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TV exclusive: 'When people are suffering, you have to suffer with them' | Archbishop Carlson offers advice to Catholics amid coronavirus outbreak

Archbishop Robert J. Carlson talked about the difficult decisions to cancel Holy Week Masses and close parish schools. It was his first interview in 18 months.

ST. LOUIS — Archbishop Robert J. Carlson has faced many difficult decisions since the coronavirus crisis.

He choked up when asked about how Catholics, the largest faith group in St. Louis, should deal with the stress and anxiety during the pandemic.

“When people are suffering, you have to suffer with them,” he said through tears.

The most sacred week for Catholics, Holy Week, begins in two weeks. Carlson made the decision to cancel all services, including Easter Sunday.

He’s also decided to close parish schools and cancel parish masses altogether because of the virus.

Carlson advised Catholics who would normally fill the pews on Easter to watch mass online as a family instead.

“They should stay off their cell phones and rather talk to people one-on-one and not spend all their time seeing who is contacting them," Carlson said. "Be very, very present for the people that you live with and the people that are important in your life. But also, on Easter Sunday, reach out to people important to you, your family, especially the elderly and to share Easter greetings with them."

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A daily mass from the Cathedral Basilica is being streamed online.

Meanwhile, individual parishes are scrambling to create their own online presence. Carlson said staying in touch with parishioners during social distancing will be the Archdiocese’s biggest challenge.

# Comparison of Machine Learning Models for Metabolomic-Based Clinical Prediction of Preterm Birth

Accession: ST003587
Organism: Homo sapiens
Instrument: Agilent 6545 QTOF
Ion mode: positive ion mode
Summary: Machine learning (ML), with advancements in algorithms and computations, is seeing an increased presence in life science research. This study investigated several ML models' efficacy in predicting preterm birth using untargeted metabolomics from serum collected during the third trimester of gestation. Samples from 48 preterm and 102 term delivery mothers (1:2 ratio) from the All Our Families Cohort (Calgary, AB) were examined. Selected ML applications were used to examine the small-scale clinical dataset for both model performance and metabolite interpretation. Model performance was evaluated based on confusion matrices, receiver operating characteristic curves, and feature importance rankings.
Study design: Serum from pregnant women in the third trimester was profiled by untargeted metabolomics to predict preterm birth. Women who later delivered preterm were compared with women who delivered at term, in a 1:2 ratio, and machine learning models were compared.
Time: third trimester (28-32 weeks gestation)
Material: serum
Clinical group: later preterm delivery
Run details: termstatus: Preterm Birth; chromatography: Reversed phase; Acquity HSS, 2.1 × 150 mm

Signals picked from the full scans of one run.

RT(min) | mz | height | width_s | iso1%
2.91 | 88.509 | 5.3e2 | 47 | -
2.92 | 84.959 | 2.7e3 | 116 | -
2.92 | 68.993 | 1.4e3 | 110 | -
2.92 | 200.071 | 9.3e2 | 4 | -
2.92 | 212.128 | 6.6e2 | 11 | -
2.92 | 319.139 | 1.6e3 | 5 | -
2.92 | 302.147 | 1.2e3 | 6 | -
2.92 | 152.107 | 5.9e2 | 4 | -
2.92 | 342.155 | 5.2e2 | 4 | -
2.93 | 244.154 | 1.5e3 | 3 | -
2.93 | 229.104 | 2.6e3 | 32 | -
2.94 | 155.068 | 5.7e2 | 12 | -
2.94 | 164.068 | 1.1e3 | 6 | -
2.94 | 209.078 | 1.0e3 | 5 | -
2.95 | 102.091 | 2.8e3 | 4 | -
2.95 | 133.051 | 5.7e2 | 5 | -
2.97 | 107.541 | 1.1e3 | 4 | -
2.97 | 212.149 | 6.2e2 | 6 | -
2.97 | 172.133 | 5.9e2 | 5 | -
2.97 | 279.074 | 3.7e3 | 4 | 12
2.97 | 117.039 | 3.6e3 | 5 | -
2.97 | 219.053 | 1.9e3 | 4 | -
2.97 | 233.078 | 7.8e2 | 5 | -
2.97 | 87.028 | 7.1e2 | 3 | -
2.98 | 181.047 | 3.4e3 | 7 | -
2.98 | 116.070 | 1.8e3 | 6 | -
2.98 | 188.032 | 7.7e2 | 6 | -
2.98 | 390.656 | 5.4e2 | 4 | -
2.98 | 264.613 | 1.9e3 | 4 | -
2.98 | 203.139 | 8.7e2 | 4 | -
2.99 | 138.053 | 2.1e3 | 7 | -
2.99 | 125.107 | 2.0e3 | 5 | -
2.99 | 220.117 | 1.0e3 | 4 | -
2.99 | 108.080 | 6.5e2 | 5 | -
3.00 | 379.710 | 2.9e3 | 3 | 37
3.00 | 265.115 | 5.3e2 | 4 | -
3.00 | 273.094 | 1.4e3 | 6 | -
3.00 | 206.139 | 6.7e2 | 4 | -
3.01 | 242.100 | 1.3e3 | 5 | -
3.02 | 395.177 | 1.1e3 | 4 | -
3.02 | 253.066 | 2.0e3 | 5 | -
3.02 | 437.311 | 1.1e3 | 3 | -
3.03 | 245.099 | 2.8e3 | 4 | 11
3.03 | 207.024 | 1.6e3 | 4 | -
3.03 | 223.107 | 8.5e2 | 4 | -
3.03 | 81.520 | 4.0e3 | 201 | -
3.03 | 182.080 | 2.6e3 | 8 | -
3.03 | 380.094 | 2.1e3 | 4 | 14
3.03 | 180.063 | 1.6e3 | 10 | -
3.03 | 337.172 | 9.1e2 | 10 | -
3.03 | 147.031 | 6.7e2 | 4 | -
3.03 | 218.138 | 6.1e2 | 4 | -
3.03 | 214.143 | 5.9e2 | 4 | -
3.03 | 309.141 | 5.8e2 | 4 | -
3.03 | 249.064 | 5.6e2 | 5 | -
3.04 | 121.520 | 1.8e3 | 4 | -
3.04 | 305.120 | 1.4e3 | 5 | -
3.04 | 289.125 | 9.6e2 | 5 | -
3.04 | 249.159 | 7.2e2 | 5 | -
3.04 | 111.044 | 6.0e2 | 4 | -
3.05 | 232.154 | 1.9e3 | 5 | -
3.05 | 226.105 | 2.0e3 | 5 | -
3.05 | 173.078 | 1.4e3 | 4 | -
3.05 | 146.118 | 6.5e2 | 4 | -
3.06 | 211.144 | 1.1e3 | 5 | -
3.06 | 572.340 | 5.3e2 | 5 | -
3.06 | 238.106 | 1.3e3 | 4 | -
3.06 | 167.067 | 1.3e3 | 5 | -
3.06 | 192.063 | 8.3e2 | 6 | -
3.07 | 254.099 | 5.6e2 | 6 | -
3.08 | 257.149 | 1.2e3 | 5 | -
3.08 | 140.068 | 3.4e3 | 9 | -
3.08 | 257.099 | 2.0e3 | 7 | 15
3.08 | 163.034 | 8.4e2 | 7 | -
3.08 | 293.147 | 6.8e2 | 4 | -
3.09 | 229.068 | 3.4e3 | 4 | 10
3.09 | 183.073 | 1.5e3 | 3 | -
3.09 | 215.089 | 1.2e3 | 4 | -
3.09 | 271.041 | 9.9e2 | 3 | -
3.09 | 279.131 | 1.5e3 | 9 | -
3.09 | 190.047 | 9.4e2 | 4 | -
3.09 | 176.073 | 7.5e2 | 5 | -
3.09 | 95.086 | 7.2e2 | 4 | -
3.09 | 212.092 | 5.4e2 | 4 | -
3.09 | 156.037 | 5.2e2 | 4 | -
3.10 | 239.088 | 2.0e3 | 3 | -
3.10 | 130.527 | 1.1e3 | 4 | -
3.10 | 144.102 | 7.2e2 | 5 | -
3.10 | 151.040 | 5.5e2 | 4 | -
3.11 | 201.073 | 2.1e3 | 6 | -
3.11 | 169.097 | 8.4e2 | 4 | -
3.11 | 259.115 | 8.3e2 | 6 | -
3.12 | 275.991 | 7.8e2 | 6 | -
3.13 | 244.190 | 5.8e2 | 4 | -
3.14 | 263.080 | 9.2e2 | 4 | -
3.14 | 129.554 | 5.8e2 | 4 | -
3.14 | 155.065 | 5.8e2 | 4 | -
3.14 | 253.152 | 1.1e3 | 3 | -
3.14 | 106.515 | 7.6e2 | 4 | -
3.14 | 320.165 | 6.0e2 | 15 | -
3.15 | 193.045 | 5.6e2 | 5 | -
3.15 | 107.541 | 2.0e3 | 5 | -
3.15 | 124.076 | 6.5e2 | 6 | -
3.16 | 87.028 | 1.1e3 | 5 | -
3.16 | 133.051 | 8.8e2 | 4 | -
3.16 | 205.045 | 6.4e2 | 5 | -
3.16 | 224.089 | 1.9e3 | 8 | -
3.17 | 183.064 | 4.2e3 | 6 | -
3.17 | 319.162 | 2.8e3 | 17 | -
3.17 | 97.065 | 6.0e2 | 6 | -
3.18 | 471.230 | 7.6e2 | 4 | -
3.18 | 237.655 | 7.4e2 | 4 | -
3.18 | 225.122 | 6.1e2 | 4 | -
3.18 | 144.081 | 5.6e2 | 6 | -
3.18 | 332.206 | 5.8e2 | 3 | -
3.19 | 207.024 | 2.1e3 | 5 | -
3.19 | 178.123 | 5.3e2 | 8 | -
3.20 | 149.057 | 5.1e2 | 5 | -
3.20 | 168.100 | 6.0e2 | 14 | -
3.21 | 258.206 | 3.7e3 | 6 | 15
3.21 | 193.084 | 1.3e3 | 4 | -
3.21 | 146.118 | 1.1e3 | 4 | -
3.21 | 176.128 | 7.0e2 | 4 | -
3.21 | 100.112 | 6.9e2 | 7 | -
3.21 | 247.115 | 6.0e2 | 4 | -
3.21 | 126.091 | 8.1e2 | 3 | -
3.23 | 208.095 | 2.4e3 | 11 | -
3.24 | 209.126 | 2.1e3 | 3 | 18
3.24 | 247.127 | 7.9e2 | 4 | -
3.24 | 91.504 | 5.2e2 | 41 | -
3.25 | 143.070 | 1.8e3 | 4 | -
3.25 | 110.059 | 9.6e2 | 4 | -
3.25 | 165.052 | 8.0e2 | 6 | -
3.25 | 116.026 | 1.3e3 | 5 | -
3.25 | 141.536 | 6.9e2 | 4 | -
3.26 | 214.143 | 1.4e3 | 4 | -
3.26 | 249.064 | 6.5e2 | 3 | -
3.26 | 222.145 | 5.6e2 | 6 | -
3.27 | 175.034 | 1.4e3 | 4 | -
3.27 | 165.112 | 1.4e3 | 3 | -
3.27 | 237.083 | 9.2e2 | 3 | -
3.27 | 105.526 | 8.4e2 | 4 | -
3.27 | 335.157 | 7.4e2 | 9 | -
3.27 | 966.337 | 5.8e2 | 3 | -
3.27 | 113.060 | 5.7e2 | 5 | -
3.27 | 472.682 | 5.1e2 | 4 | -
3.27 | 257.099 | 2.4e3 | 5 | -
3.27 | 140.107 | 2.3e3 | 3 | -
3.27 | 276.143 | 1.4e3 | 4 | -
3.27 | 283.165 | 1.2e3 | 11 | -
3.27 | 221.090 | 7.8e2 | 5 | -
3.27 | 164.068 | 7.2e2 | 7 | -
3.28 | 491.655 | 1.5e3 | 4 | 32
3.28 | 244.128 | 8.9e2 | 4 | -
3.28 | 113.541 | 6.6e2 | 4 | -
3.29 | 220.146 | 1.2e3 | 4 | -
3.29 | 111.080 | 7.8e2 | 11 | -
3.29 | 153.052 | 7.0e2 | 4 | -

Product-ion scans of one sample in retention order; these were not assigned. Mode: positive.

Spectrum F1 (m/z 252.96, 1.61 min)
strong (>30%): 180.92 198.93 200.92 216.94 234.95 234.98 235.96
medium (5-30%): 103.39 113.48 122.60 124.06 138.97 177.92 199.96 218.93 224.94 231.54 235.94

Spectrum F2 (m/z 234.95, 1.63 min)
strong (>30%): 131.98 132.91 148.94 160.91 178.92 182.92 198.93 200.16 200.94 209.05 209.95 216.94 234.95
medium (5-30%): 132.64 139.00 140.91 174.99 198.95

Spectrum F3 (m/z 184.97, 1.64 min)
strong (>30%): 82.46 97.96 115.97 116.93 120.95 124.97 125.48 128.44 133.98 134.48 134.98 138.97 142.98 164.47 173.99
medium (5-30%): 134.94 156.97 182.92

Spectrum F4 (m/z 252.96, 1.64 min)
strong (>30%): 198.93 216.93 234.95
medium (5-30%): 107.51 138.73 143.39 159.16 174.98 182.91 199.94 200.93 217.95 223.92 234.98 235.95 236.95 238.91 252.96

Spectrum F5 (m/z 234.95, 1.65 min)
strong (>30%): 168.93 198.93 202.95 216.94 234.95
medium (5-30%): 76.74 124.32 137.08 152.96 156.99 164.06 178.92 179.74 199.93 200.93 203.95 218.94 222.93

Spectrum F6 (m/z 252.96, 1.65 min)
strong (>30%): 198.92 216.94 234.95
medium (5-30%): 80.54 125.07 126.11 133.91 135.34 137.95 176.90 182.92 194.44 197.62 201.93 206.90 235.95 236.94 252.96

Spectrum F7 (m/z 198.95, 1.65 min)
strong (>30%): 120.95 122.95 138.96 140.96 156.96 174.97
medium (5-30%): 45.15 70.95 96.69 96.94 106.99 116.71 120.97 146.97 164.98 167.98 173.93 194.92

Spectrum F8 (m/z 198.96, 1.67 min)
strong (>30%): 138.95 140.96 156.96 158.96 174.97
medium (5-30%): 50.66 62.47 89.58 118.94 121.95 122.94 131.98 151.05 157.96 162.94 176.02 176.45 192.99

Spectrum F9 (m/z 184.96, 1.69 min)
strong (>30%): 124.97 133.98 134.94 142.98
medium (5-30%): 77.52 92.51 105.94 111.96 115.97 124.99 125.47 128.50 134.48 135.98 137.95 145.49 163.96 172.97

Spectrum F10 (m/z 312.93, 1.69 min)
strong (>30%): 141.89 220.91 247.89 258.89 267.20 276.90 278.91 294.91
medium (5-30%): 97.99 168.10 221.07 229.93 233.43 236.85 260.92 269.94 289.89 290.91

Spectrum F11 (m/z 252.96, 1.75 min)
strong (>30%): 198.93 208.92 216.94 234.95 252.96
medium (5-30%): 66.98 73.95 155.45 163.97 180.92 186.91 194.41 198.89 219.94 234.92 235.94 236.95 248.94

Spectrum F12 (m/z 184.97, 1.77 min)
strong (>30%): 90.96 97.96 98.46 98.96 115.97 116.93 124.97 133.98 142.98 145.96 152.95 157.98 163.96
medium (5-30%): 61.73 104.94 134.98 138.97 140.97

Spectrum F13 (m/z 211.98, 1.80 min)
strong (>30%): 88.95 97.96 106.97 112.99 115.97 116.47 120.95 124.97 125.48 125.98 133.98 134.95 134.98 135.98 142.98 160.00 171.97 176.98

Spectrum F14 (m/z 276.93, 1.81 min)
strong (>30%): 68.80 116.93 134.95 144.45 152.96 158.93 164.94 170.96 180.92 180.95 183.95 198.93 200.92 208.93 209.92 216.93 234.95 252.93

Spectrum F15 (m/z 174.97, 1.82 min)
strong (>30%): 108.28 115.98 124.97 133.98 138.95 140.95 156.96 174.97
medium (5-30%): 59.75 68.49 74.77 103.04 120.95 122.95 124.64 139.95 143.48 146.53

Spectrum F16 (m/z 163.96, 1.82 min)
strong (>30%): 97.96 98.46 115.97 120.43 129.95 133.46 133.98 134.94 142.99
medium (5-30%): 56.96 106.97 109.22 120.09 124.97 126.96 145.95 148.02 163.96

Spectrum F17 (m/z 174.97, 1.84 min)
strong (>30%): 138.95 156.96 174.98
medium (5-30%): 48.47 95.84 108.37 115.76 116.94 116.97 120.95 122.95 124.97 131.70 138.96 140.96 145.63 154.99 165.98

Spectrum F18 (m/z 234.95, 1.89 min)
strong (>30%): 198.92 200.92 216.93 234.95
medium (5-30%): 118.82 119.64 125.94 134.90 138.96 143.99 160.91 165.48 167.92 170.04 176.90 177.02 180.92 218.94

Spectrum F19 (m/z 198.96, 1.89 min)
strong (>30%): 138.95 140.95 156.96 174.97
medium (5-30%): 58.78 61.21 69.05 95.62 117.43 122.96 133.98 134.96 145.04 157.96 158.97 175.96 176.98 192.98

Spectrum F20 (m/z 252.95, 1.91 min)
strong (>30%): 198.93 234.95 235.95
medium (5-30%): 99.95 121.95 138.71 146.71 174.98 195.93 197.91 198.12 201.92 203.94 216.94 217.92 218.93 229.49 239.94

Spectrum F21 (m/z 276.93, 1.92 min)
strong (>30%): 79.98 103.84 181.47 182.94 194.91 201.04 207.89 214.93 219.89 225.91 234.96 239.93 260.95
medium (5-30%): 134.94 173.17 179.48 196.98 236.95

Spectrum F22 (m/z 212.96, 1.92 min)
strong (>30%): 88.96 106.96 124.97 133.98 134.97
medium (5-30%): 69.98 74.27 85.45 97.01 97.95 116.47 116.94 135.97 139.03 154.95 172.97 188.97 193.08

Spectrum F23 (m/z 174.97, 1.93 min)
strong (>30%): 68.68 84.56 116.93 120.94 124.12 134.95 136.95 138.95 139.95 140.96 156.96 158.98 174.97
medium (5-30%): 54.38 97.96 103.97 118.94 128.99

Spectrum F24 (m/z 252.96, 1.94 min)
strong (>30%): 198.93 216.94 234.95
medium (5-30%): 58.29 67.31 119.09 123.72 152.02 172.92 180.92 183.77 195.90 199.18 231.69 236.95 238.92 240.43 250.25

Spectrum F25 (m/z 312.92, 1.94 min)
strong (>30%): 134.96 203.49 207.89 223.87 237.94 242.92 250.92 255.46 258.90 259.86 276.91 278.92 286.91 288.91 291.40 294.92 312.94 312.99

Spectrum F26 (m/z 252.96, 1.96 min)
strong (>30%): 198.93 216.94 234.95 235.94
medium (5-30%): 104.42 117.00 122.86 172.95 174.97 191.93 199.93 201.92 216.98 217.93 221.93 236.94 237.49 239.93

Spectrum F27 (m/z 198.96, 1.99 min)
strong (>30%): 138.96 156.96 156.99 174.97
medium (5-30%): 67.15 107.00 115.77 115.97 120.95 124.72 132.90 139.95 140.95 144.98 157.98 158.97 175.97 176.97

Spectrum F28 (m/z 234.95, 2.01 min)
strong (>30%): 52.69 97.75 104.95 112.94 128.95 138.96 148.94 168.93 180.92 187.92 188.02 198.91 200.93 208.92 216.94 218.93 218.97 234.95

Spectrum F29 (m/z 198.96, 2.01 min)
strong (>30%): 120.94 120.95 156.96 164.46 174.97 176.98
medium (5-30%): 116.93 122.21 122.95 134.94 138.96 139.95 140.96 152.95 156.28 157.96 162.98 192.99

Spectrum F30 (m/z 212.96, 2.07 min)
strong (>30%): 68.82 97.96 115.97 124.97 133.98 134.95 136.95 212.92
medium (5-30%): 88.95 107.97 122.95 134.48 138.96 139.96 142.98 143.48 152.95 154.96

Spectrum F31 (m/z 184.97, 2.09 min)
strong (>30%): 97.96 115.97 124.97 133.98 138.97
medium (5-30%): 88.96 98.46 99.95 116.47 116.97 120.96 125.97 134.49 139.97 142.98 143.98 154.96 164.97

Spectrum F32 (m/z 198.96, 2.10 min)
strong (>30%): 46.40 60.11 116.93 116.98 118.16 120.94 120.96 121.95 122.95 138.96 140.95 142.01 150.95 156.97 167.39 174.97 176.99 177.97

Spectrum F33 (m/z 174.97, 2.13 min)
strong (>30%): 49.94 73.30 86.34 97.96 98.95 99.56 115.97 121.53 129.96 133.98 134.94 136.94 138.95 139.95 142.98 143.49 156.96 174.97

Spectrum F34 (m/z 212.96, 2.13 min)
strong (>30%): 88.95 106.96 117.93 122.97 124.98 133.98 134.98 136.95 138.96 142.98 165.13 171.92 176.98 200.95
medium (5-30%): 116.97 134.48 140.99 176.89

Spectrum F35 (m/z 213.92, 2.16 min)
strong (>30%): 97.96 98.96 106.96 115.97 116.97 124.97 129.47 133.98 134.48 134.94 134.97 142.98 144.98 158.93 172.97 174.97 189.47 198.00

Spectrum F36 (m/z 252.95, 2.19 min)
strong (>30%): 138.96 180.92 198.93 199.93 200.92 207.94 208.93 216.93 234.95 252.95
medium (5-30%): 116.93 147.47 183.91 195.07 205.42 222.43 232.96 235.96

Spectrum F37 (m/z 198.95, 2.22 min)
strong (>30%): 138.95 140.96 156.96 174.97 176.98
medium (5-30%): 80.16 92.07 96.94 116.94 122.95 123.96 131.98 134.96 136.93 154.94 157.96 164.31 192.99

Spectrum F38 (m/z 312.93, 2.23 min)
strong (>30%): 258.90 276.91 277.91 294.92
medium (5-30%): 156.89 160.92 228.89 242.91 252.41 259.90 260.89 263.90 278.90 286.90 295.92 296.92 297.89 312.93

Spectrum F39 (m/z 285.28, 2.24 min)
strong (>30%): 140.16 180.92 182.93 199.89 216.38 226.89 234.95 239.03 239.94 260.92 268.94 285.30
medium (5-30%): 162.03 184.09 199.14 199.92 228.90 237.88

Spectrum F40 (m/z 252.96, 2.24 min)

“It’s how our parishes are going to reach out to families whether they are elderly or young and also stay in touch with people," Carlson said. "If I was a Pastor I think I’d have the parish list in front of me and every time I had a few minutes I’d call two or three families and say this is ‘Father so-and-so, how are you doing?’ and I tend to do that with the priests as well."

RELATED: Archdiocese suspends all public liturgies for Holy Week amid COVID-19 concerns

This year marks Carlson’s jubilee, celebrating 50 years as a priest. Eleven of those years he has served as Archbishop of St. Louis.

Last June, he submitted his resignation letter to Pope Francis. The Archbishop was turning 75, the mandatory retirement age for the powerful position. The Pope has no requirement to reply at all or by any certain date. Now, nine months later, Carlson revealed he received a reply from the Holy Father.

“I got a letter back,” said Carlson. It said, “Dear Archbishop Carlson, we accept your resignation now, for later.”

When asked what "later" meant, Carlson replied, “I have no idea, but I did receive a telephone call that said,‘How’s your health?' I said ‘It’s good.’"

Carlson was diagnosed with colon cancer in 2006.

“They said, 'Are you anxious to retire?' and I said ‘not particularly.’

“I like it here in St. Louis. I love the people. So far there is no posse chasing me so I’m happy to stay,” Carlson said.

Carlson also mentioned the shelves are bare at St. Vincent De Paul Society. He encouraged Catholics to donate during this difficult time. Click here for more information. 

RELATED: Churches stream Sunday services during social distancing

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